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Old 21 July 2010, 03:57   #11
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the rib i was buying last month had a bad deck and transom (porters 6m). it appears in that case the manufacturer doesn't treat the underside of the deck period which i guess will not exactly help.

cheers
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Old 21 July 2010, 06:08   #12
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Be interesting to know which manufacturers do and don't treat it. Also which ones mould and glass them. Pretty key to picking a boat I'd say. That's porters off peoples list then!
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Old 21 July 2010, 06:45   #13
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only one reason for rotten decks, BAD BUILD, all wood should be glassed over, on our new build we wax flow below deck as well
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Old 21 July 2010, 06:55   #14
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Is wax flow, flow coat?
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Old 21 July 2010, 07:25   #15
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Taking a punt here then Biffer, I'd guess Humber would glass the underside of their deck on boats in recent years.

Been on the web site but there isn't much info on how they're put together, not even in the spec section.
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Old 21 July 2010, 07:26   #16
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Quote:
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Is wax flow, flow coat?
Flow coat is just Gelcoat with a wax additive...

... I think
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Old 21 July 2010, 07:30   #17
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Just for our ten penn'orth...

The problem with grp deck mouldings is that future alterations are tricky; in order to achieve proper fixings and support for seats, consoles, bottle racks, liferaft mounts, lockers et al, the entire structure supporting the deck mould, and all inserts and re-inforcements need to be pre-determined - otherwise you've got poor support and nothing to fix to without a lot of remedial work. This is obviously not a problem for the manufacturer in the first place - he will simply supply a fixed configuration and then wash his hands of it.

A wooden deck, properly constructed, will avoid these issues and give the owner much more flexibility in terms of layout etc.

Wood inherently has other problems, usually relating to moisture and in particular retained moisture. There are two ways to avoid this - or at least mitigate the problems; one is to ensure proper effective sealing of all holes into or through a wooden deck, and the second is to use a funny thing called - wait - you've guessed it - marine ply! This isn't just an expensive option cooked up by the timber suppliers; it uses different more durable grades of timber, higher compression in the manufacturing process, and properly formulated adhesives in the laminations specifically to survive in a marine environment. It should be noted, though, that not all marine ply is the same quality and individual manufacturers still need to shop around.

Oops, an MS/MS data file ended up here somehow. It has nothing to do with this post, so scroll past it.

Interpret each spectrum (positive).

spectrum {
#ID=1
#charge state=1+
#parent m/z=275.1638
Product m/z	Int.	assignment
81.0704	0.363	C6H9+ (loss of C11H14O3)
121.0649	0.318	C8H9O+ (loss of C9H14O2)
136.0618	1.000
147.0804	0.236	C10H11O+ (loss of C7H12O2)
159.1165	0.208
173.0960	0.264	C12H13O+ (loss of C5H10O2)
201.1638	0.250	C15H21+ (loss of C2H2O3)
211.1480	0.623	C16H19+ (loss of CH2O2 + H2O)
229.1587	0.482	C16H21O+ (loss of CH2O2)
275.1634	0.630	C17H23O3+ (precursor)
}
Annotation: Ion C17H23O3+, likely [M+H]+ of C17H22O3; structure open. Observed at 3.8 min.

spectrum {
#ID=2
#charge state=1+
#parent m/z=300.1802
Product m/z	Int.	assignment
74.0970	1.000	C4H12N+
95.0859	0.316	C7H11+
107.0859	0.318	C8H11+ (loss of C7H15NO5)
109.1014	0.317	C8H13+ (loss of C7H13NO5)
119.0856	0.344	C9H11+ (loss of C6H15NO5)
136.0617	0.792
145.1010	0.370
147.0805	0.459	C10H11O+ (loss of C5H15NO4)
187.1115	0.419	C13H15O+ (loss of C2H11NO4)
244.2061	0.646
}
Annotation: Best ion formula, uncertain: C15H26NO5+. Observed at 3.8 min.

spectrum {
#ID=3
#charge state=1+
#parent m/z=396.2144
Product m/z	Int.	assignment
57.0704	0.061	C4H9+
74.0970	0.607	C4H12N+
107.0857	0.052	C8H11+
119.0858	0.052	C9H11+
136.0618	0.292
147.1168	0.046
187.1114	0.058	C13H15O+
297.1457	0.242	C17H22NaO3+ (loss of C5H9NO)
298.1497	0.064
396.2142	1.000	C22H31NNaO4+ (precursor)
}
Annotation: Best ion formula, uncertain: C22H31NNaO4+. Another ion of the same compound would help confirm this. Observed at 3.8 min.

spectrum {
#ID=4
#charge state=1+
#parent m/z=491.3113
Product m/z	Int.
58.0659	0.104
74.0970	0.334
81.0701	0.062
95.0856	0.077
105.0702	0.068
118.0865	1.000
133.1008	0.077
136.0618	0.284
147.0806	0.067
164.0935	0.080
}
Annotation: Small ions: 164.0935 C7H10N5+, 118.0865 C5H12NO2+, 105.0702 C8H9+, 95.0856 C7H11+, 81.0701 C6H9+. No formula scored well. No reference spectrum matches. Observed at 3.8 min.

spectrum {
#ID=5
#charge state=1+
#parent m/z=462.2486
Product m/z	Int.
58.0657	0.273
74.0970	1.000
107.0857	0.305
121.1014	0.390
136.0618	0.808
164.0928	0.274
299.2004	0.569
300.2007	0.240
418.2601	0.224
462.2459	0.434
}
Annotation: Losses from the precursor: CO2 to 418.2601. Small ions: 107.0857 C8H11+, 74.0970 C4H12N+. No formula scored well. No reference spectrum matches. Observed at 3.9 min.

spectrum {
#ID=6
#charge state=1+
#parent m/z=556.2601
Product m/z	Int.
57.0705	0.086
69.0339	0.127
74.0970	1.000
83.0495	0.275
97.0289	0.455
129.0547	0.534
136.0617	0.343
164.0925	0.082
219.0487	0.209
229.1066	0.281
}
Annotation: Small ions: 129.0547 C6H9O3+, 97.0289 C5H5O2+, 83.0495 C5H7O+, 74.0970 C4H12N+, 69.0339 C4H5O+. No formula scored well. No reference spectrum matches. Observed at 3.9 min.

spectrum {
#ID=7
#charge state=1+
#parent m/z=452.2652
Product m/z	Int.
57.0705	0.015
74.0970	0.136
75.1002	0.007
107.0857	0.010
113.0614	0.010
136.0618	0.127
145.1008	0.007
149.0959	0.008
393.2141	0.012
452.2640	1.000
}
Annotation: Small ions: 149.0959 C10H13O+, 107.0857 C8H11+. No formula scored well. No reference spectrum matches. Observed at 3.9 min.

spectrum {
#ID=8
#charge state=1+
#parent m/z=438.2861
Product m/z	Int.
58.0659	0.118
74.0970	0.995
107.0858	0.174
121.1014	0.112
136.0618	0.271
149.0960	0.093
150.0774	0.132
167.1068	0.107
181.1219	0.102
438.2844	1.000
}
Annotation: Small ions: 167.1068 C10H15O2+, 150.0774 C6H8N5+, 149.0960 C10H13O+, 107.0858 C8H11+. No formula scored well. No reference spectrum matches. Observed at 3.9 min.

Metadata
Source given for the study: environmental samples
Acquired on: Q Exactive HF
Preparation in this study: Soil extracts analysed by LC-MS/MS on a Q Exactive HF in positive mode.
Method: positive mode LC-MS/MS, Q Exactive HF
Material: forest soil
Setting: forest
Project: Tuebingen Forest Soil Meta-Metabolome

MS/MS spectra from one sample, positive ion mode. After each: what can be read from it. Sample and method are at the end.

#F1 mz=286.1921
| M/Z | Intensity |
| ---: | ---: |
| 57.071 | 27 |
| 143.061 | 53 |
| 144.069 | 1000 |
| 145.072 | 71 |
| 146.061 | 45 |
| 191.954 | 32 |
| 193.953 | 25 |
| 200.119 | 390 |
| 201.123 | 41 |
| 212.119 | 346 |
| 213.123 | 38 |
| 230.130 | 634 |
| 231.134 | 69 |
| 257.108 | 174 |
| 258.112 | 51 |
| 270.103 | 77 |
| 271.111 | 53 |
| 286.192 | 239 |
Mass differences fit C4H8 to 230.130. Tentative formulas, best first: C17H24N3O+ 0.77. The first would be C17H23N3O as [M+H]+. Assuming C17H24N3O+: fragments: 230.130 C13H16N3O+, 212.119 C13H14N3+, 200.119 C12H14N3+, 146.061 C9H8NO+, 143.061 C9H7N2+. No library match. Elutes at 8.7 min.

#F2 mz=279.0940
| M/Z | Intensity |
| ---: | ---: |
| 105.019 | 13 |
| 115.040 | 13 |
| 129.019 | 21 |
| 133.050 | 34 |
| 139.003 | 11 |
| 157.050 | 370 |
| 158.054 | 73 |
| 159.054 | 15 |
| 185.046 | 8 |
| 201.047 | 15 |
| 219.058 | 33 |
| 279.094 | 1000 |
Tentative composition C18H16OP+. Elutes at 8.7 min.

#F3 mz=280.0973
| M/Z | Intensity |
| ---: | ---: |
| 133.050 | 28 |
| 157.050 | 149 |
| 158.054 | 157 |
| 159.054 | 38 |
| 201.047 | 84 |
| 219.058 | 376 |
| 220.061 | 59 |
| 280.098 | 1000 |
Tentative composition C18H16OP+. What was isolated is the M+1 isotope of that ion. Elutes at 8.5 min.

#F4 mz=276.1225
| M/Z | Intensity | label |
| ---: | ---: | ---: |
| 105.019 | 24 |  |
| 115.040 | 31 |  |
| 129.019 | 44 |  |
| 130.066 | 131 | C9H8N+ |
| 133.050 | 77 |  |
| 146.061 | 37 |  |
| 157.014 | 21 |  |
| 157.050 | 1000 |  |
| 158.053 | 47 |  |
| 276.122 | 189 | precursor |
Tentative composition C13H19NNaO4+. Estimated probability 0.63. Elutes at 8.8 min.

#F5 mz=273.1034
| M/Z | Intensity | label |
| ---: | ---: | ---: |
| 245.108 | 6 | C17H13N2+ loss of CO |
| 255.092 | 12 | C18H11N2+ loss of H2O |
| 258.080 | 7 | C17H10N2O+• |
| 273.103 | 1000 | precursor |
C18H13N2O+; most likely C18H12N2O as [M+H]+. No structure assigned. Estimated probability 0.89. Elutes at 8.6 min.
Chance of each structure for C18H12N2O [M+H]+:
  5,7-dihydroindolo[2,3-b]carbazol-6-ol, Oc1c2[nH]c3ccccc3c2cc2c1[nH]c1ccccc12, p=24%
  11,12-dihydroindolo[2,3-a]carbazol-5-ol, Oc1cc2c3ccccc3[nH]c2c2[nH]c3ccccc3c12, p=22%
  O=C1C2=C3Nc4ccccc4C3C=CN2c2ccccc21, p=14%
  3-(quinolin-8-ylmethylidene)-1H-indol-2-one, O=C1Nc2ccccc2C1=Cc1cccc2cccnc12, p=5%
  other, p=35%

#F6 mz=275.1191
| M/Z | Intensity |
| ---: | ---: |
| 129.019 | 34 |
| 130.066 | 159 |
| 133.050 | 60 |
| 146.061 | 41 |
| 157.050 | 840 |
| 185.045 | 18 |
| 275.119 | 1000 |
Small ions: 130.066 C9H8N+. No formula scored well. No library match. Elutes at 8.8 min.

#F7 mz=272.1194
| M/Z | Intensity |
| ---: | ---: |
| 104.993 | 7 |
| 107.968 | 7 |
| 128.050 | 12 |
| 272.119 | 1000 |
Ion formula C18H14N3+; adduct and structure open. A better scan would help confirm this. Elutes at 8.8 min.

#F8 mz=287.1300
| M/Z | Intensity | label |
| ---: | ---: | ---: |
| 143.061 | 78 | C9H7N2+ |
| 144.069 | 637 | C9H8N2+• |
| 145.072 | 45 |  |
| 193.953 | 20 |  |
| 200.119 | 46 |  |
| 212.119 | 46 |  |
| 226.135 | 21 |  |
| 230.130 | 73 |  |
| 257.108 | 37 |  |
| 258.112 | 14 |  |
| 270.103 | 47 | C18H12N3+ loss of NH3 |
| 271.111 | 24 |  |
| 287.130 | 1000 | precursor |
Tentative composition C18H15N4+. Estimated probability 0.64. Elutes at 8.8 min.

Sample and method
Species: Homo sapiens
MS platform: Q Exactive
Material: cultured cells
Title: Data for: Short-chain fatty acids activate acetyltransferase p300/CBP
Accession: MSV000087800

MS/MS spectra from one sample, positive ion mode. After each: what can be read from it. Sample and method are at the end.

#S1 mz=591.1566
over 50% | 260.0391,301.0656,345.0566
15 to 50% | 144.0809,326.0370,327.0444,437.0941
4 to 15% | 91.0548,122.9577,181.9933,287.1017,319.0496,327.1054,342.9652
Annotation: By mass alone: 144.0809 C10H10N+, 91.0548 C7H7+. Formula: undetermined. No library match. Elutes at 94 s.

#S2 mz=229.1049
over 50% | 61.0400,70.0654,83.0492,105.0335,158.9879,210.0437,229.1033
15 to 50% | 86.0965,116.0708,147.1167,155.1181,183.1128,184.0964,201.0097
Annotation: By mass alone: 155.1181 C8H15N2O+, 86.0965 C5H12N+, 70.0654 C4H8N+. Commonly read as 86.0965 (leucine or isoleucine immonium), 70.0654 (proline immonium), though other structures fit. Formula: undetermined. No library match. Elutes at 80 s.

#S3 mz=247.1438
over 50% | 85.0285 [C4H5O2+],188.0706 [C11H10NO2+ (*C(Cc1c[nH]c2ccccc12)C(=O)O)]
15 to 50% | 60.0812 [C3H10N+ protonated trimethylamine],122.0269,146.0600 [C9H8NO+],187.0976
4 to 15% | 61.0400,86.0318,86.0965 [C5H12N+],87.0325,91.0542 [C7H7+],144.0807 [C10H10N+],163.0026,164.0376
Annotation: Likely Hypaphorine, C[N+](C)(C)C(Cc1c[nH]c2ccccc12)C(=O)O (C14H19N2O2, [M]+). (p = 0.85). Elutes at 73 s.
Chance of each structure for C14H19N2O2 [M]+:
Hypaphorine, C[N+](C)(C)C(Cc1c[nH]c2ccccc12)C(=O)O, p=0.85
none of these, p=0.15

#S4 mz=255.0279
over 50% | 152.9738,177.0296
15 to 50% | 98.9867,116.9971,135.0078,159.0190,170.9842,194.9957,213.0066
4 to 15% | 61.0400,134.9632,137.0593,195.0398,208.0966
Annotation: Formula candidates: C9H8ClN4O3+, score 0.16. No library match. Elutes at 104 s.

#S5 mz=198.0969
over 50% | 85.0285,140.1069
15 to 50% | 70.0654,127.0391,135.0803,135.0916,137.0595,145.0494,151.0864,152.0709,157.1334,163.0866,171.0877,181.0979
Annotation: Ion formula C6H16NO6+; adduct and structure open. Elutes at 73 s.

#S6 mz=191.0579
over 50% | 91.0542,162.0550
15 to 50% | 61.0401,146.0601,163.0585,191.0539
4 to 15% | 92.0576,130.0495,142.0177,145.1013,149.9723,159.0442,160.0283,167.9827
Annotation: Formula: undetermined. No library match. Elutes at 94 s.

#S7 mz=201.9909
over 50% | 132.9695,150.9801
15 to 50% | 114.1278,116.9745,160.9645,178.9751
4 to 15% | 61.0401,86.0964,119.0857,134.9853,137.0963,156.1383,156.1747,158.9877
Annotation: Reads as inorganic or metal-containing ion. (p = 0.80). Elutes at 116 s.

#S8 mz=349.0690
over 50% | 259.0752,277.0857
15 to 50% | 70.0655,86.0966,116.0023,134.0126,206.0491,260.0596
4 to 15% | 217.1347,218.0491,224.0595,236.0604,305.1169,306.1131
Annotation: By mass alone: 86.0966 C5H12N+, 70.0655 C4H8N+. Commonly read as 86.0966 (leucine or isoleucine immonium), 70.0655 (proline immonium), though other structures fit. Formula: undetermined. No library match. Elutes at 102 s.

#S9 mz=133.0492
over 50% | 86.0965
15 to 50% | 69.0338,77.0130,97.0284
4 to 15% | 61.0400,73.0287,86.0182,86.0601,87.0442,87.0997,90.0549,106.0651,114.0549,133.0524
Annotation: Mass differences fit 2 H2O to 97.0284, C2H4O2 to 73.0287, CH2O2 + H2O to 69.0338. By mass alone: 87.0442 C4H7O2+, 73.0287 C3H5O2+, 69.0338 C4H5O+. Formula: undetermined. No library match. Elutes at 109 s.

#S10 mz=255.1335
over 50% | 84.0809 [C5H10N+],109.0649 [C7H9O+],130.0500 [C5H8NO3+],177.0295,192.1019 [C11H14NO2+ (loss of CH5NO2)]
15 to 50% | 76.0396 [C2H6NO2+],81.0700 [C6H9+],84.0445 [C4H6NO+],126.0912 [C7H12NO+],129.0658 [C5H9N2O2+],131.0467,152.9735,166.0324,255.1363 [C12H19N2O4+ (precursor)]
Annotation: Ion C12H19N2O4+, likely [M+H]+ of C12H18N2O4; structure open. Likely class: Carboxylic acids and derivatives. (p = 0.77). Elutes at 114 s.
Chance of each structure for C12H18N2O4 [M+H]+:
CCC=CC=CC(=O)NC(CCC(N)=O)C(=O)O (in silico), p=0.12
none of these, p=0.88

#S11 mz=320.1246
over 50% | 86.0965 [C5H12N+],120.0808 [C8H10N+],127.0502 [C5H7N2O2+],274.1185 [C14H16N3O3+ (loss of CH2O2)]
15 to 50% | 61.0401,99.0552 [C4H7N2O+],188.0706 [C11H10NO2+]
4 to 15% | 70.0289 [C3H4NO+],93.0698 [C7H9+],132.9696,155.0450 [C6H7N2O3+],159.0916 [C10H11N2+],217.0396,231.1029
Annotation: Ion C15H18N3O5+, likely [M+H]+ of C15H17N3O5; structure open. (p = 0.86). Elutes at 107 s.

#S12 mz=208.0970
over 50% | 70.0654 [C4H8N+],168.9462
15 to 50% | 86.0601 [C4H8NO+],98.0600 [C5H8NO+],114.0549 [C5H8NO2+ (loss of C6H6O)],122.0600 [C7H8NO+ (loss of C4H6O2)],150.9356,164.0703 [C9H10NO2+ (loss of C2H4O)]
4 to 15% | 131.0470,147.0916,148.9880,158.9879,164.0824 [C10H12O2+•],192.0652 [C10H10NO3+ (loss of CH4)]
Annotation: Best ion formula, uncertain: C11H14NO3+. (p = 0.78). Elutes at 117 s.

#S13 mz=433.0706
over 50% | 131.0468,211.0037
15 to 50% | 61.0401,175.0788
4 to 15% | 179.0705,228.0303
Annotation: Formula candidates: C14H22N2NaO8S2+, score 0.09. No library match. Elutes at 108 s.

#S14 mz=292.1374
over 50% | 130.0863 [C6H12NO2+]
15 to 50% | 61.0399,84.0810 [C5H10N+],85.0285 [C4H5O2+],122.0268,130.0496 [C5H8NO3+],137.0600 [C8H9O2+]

A good quality marine ply deck will offer a perfectly good (some would say) superior alternative to a grp moulding... as long as it is made properly. This MUST include proper sealing on BOTH sides and sealing of any holes cut into it and preferably not just sealing with sikaflex where possible but at the very least a resin coating completely sealing every hole.

There are more complex composite (honeycomb) alternatives which can be used to create a flat deck as with ply; obviously these won't rot but they can be a real pig when trying to find fixings, so are usually not very practical.

As a manufacturer, we supply boats with all three types of deck, with a ply deck being the most commonly requested due to price, durability and flexibility of use. All marine ply deck sheets are cut to size, including all fairing and chamfering; any hatches to be cut into it are formed, and any known fixed bolt holes drilled. Then, and only then, is the underside coated in resin as well as all exposed edges(in some cases with a thin laminate re-inforcement) before the sheets are actually installed in the boat. The upper side is then resin coated, laminated and flow-coated to ensure a complete seal.

I'm sure that our process is no different to that of any other reputable manufacturer using ply decks.......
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Old 21 July 2010, 07:31   #18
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Flow coat is just Gelcoat with a wax additive...

... I think
Correct Willk!

What are the advantages of using flow coat rather than just resin?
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Old 21 July 2010, 08:19   #19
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What are the advantages of using flow coat rather than just resin?
At a guess, the clue is maybe in the name?

Any emergency repairs I've done to dinghies with normal resin, the application tool of choce has been a trowel!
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Old 21 July 2010, 10:20   #20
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Also a few posts with rotten transoms.
Of my three friends who have bought used boats, 2 of them ended up having transoms rebuilt due to rotting wood.

One, a 26' hard boat, had the thing rebuilt as original.

The other, and Apex 19 RIB, had all rotting stuff removed and some sort of resin poured in.

jky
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